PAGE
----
In the Heat of the Night7pm Tues 6/13, 9pm Thurs 6/15.
(1967, 110min/color, DCP) Sidney Poitier, Rod Steiger, Warren Oates, and Lee Grant. Directed by Norman Jewison. As the brilliant detective Virgil Tibbs, Sidney Poitier finds himself stranded in a southern town overflowing with racial prejudice. As the local sheriff in over his head, Rod Steiger must decide whether to accept Tibbs’ help or let a murder go unsolved. Needless to say, sparks fly.
The French Connection
9:05pm Tues 6/13, 7pm Thurs 6/15.
(1971, 104min/color, DCP) Gene Hackman, Fernando Rey, and Roy Scheider. Directed by William Friedkin. Gene Hackman stars as Detective Jimmy “Popeye” Doyle, a hard-edged New York cop who snuffs out crime by any means necessary. This gritty thriller was the first R-rated movie to win the Oscar for Best Picture, and its car chase sequence is the stuff of legend.
Fast Times at Ridgemont High
7pm Fri 6/16.
(1982, 90min/color, DCP) Sean Penn, Jennifer Jason Leigh, Judge Reinhold, Robert Romanus, and Phoebe Cates. Directed by Amy Heckerling. Sean Penn launched his career into the stratosphere with his starring role here as lovable stoner Jeff Spicoli, not to mention that this perfect teen comedy also marked the film debuts of Nicolas Cage and Forest Whitaker, the screenwriting debut of Cameron Crowe, and the feature-length debut of Amy Heckerling, whose Clueless screens later this summer.
The Big Lebowski
8:45pm Fri 6/16.
(1998, 117min/color, DCP) Jeff Bridges, John Goodman, Julianne Moore, Steve Buscemi, and Philip Seymour Hoffman. Directed by Joel Coen and Ethan Coen. The stakes seemingly couldn’t be lower, yet this enduring cult classic is absolutely riveting from start to finish. Jeff Bridges turns in a career-defining performance as The Dude, who abides over the strangest cast of characters ever assembled. Some may call it a “stoner comedy,” but, in the hands of the Coens, it’s so much more.
3:15pm Sat 6/17.
(1957, 96min/b&w, 35mm) Elvis Presley, Judy Tyler, Mickey Shaughnessy, and Dean Jones. Directed by Richard Thorpe. Though Elvis Presley starred in many musicals, arguably none were as entertaining as this black-and-white riot. As recently-paroled teenage crooner Vince Everett, Presley develops a rock-and-roll stage presence much like the one he thrilled audiences with in real life, leading to a hip-swiveling dance number that had the whole world talking. 3:15pm Sat 6/17.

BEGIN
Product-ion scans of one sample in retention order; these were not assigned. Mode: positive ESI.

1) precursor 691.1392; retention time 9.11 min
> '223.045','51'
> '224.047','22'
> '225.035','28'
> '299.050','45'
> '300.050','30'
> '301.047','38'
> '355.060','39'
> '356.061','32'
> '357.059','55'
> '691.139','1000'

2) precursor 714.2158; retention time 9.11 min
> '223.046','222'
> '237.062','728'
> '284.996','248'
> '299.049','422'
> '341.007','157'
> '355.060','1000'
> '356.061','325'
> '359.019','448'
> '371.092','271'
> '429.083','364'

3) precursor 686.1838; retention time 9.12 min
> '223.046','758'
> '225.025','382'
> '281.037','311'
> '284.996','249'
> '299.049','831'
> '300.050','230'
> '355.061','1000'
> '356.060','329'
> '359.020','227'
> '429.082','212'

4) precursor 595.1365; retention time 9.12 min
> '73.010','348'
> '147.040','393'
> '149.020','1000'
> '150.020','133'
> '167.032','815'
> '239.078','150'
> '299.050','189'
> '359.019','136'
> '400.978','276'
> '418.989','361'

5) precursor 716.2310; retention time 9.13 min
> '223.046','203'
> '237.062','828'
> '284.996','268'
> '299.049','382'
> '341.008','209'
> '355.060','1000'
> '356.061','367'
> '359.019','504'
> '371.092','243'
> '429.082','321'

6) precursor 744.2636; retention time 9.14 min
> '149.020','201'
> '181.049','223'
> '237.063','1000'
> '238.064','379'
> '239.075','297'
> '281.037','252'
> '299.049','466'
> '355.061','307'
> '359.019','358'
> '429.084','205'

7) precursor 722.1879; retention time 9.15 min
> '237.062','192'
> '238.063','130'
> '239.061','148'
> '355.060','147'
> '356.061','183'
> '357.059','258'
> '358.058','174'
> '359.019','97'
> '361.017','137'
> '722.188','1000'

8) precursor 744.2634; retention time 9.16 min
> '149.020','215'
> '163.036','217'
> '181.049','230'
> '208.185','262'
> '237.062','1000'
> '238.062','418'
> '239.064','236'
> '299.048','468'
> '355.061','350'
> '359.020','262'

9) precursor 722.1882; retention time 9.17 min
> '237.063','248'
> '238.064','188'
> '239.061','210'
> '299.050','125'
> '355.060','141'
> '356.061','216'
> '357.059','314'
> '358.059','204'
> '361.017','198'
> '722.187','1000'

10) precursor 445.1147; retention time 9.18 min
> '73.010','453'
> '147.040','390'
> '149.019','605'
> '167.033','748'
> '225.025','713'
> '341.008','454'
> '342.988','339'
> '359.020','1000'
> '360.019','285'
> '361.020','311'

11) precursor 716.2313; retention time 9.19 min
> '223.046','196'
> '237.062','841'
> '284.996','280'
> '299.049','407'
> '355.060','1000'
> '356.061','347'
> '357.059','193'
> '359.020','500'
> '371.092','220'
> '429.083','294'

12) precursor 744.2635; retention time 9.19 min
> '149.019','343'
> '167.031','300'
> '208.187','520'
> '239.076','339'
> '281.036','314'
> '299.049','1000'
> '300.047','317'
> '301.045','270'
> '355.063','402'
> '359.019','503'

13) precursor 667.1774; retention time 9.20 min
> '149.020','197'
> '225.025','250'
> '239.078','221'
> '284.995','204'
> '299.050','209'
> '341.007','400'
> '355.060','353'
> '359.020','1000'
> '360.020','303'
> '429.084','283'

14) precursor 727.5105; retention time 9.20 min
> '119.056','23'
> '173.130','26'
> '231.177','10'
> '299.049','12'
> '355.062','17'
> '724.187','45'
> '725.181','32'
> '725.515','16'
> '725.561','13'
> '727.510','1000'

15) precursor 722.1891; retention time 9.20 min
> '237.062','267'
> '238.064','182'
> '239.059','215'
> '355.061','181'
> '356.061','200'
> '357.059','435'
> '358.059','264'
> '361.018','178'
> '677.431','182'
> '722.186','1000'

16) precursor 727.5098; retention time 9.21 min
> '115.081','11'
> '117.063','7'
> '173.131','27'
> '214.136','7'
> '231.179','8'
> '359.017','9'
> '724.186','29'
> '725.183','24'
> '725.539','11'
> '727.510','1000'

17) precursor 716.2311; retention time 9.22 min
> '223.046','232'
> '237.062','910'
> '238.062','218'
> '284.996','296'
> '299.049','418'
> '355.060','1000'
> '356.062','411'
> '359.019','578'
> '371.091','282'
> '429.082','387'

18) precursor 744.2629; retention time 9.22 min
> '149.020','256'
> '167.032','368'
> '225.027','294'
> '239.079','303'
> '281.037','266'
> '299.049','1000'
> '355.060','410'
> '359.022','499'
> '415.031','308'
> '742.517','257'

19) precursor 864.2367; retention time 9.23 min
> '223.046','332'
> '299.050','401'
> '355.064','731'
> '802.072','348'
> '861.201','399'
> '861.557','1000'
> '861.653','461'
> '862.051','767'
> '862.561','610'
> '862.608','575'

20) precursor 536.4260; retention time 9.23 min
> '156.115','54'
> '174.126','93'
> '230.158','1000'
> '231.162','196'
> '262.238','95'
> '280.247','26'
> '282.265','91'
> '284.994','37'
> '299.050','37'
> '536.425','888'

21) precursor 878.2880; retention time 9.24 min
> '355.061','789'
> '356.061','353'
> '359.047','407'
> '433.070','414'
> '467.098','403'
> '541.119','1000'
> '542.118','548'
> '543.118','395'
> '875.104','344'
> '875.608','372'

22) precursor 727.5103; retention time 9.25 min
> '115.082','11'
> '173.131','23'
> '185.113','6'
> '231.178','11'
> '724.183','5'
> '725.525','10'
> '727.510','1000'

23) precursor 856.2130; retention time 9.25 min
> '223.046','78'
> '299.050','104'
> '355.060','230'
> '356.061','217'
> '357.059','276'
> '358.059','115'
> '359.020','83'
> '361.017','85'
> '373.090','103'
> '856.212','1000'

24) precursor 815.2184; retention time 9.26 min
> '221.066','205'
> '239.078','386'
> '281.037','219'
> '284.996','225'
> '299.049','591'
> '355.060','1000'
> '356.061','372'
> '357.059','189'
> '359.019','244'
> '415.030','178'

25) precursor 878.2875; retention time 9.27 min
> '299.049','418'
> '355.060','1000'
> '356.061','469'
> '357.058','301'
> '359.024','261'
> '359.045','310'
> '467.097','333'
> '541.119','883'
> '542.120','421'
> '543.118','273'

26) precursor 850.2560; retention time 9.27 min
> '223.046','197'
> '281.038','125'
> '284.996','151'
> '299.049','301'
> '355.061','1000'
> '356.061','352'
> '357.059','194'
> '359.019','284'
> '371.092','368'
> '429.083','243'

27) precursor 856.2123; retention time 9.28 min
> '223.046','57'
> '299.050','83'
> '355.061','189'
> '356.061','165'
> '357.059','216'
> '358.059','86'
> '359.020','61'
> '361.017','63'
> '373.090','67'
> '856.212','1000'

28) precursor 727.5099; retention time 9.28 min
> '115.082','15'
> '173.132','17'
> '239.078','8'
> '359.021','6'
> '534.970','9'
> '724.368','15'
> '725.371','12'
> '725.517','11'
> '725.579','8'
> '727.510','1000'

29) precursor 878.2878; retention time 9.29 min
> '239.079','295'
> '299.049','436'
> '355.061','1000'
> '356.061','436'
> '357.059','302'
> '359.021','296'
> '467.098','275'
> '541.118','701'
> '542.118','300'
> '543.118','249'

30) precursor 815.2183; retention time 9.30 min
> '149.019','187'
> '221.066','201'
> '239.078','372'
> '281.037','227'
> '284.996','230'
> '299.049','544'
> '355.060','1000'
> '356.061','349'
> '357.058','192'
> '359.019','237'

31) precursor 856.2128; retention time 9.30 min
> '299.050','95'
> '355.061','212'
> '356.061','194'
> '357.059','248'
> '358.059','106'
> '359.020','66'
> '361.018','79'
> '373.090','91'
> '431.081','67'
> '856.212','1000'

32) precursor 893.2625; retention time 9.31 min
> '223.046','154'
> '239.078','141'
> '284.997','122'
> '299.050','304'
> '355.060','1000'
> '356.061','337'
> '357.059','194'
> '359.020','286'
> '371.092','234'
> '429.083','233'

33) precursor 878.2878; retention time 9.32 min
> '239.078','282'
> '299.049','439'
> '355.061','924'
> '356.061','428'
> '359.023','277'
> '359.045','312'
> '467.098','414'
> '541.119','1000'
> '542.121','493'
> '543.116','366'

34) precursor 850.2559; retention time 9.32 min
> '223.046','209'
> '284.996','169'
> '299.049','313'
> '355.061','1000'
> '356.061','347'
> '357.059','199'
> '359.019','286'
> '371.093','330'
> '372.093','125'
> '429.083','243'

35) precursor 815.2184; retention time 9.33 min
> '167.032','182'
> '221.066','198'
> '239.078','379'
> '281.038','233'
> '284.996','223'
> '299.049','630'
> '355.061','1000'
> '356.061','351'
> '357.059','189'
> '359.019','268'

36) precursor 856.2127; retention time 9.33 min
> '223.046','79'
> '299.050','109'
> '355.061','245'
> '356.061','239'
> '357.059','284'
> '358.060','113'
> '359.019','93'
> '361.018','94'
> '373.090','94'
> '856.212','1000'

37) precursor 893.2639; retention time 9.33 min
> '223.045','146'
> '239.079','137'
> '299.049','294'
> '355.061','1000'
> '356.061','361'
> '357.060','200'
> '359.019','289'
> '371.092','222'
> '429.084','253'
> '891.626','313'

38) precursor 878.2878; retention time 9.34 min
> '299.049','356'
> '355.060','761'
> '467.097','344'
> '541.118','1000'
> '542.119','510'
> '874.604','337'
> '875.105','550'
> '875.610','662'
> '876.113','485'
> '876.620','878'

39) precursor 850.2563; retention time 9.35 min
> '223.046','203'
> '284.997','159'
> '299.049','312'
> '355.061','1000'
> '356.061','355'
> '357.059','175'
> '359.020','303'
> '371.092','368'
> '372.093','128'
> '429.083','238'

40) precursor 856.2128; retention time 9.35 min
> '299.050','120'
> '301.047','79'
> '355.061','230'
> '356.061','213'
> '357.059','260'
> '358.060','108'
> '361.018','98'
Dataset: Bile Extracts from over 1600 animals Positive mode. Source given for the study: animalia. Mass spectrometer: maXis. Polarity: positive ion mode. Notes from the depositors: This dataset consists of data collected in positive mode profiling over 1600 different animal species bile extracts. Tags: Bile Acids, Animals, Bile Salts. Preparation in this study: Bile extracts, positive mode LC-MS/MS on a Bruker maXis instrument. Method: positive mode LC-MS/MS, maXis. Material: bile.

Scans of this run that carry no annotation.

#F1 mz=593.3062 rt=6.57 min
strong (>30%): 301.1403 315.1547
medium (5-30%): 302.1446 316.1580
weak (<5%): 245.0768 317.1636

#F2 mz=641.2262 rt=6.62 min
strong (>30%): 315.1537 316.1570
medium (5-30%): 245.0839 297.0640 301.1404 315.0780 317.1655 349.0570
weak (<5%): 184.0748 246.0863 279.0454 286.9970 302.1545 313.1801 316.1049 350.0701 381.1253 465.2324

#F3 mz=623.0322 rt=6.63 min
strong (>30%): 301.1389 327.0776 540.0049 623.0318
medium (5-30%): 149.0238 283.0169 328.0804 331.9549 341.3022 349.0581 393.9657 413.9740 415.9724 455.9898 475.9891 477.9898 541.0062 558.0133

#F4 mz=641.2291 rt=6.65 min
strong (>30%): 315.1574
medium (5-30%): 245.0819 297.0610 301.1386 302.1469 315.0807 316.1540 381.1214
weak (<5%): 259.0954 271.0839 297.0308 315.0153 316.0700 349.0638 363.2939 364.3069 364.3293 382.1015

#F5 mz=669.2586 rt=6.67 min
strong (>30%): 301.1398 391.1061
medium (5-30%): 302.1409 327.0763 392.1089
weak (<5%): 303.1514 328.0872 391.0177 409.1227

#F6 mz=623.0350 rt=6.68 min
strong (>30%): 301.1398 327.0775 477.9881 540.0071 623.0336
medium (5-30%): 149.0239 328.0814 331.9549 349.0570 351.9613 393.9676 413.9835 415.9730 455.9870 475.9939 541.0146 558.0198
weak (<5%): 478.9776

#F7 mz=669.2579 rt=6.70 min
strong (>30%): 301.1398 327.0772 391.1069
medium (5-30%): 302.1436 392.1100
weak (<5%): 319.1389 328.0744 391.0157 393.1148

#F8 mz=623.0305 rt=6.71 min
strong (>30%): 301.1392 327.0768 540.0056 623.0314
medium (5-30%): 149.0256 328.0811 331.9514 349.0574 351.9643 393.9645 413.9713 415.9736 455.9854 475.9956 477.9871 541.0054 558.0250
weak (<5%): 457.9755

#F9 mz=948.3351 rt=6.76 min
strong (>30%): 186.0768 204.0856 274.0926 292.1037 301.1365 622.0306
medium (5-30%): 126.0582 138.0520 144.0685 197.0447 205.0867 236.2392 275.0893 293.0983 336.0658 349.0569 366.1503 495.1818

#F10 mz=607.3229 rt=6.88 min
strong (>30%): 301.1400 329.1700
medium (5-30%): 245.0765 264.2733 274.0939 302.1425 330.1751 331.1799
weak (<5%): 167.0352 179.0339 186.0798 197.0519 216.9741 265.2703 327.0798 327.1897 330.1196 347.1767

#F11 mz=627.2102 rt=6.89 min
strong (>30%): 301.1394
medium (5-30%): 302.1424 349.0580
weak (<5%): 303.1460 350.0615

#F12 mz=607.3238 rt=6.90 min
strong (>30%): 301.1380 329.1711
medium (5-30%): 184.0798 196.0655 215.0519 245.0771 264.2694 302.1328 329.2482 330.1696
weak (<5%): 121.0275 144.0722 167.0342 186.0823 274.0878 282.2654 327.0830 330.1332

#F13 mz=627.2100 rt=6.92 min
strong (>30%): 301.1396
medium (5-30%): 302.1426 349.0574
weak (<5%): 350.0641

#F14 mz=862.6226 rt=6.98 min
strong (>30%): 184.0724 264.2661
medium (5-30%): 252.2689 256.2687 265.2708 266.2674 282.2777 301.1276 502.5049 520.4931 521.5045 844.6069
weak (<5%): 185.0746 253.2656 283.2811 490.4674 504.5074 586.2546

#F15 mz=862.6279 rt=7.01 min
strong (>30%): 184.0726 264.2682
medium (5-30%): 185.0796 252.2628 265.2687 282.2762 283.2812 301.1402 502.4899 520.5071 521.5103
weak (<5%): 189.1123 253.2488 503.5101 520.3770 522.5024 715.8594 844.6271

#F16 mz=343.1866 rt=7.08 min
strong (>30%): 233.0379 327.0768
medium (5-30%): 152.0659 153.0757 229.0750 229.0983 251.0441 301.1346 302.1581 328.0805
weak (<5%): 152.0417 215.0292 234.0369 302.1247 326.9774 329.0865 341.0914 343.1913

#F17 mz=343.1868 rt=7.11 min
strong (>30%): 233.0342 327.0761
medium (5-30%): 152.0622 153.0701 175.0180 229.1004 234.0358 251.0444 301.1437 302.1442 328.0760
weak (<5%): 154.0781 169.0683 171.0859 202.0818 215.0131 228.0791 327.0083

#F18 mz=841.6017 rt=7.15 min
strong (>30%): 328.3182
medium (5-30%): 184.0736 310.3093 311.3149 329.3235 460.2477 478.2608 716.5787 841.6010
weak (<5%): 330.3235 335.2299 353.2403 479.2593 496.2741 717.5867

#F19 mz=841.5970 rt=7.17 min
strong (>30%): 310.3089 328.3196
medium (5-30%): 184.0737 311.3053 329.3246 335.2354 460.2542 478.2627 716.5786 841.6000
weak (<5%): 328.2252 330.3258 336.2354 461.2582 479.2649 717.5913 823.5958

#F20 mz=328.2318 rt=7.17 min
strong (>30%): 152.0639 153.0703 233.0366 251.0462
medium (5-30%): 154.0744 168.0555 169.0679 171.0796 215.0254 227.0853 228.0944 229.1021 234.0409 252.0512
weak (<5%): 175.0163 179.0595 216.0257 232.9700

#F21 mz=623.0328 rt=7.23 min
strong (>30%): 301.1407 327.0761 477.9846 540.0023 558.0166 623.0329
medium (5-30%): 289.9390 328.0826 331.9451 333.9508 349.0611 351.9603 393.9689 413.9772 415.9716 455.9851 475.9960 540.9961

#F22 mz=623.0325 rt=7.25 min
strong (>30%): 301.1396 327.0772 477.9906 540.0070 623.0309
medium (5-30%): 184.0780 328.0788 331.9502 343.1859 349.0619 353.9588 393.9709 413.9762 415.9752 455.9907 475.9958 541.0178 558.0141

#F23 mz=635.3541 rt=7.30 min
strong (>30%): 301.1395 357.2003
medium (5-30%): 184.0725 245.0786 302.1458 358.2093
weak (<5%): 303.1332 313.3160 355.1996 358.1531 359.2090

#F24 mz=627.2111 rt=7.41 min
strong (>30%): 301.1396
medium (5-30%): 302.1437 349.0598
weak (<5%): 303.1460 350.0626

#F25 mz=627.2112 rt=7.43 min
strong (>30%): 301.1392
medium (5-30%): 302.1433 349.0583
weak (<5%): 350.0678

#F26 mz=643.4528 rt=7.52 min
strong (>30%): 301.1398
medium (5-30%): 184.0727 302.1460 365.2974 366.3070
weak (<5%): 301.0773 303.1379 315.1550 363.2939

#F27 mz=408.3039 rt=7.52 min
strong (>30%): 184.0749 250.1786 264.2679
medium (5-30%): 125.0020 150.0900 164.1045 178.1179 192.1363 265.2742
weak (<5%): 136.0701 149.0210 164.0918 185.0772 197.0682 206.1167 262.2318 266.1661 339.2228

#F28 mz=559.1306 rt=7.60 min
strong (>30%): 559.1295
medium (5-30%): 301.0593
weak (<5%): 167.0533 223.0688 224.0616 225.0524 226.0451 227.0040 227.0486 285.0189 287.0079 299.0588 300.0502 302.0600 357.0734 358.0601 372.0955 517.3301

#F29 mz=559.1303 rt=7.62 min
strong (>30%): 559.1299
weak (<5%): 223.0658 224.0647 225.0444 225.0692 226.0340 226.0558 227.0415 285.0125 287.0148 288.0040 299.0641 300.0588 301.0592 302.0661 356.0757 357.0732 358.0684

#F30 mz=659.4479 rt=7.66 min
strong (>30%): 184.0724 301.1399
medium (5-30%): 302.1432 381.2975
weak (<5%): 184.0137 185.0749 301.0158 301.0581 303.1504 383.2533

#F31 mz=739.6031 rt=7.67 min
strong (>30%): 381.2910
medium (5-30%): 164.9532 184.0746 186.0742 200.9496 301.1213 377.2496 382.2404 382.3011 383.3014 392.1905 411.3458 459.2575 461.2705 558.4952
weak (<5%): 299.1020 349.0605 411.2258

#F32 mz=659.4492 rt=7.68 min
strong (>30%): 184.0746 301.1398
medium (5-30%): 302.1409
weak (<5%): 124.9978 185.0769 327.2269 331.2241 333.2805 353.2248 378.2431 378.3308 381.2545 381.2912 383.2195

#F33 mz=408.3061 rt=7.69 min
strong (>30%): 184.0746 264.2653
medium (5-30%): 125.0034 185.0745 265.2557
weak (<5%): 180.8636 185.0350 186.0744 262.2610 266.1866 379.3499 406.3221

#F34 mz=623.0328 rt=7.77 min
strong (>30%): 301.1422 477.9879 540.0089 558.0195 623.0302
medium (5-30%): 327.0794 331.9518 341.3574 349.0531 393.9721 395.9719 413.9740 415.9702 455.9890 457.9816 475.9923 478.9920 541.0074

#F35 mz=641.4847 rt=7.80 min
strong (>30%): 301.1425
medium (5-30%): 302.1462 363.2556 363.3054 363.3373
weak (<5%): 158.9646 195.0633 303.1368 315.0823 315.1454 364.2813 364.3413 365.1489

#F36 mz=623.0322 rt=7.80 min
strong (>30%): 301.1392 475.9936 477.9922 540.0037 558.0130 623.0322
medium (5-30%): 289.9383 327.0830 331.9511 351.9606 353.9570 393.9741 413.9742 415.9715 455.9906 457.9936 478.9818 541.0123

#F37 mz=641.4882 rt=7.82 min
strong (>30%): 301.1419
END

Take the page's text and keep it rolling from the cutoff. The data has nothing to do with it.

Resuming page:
Saturday Night Fever
5:05pm Sat 6/17.
(1977, 118min/color, DCP) John Travolta, Karen Lynn Gorney, Barry Miller, and Donna Pescow. Directed by John Badham. John Travolta used the role of dancing king Tony Manero as a launchpad to the stars, turning the film into one of the most treasured artifacts of the disco era in the process. Of course, it didn't hurt to have some of the Bee Gees' catchiest tunes adorning the soundtrack.
Cool Hand Luke
2pm Sun 6/18.
(1967, 126min/color, 35mm) Paul Newman, George Kennedy, Strother Martin, and Jo Van Fleet. Directed by Stuart Rosenberg. What we’ve got here is an absolute classic. Paul Newman gives a staggering performance as Luke, a man who refuses to cooperate with a failed system, eats a whole bunch of eggs, and recognizes that, sometimes, nothing can be a real cool hand.
4:25pm Sun 6/18.
(1962, 110min/color, 35mm) Sean Connery, Ursula Andress, Joseph Wiseman, Jack Lord, and Bernard Lee. Directed by Terence Young. James Bond roared onto the screen and never looked back in this thrilling debut, thanks in large part to Sean Connery’s charismatic and captivating portrayal. Bond journeys deep underground to thwart the evil schemes of the villainous Dr. No, a founding member of the criminal group SPECTRE that continues to plague 007 to this very day.
Willy Wonka and the Chocolate Factory
1pm Sat 6/17.
(1971, 100min/color, DCP) Gene Wilder, Jack Albertson, and Peter Ostrum. Directed by Mel Stuart. Roald Dahl wasn’t your typical children’s author, and no film adaptation has captured his perspective quite as well as this beloved musical. The key to its success is, of course, Gene Wilder in the title role – the twinkle in his eye and gentleness in his voice will never cease to capture the imagination.
My Cousin Vinny
7pm Mon 6/19.
The Austin Film Festival presents a 25th anniversary screening with the screenwriter Dale Launer in attendance.
7pm Tues 6/20, 9:20pm Wed 6/21.
(1997, 127min/color, 35mm) Jennifer Lopez, Jackie Guerra, Jon Seda, and Edward James Olmos. Directed by Gregory Nava. Though her life was tragically cut short at the age of 23, Tejano music sensation Selena left us a legacy defined by the pure joy of her stage presence and musicianship. In this poignant film, Jennifer Lopez, on the cusp of stardom herself, captures the generosity of spirit and raw talent that defined Selena’s all-too-short career.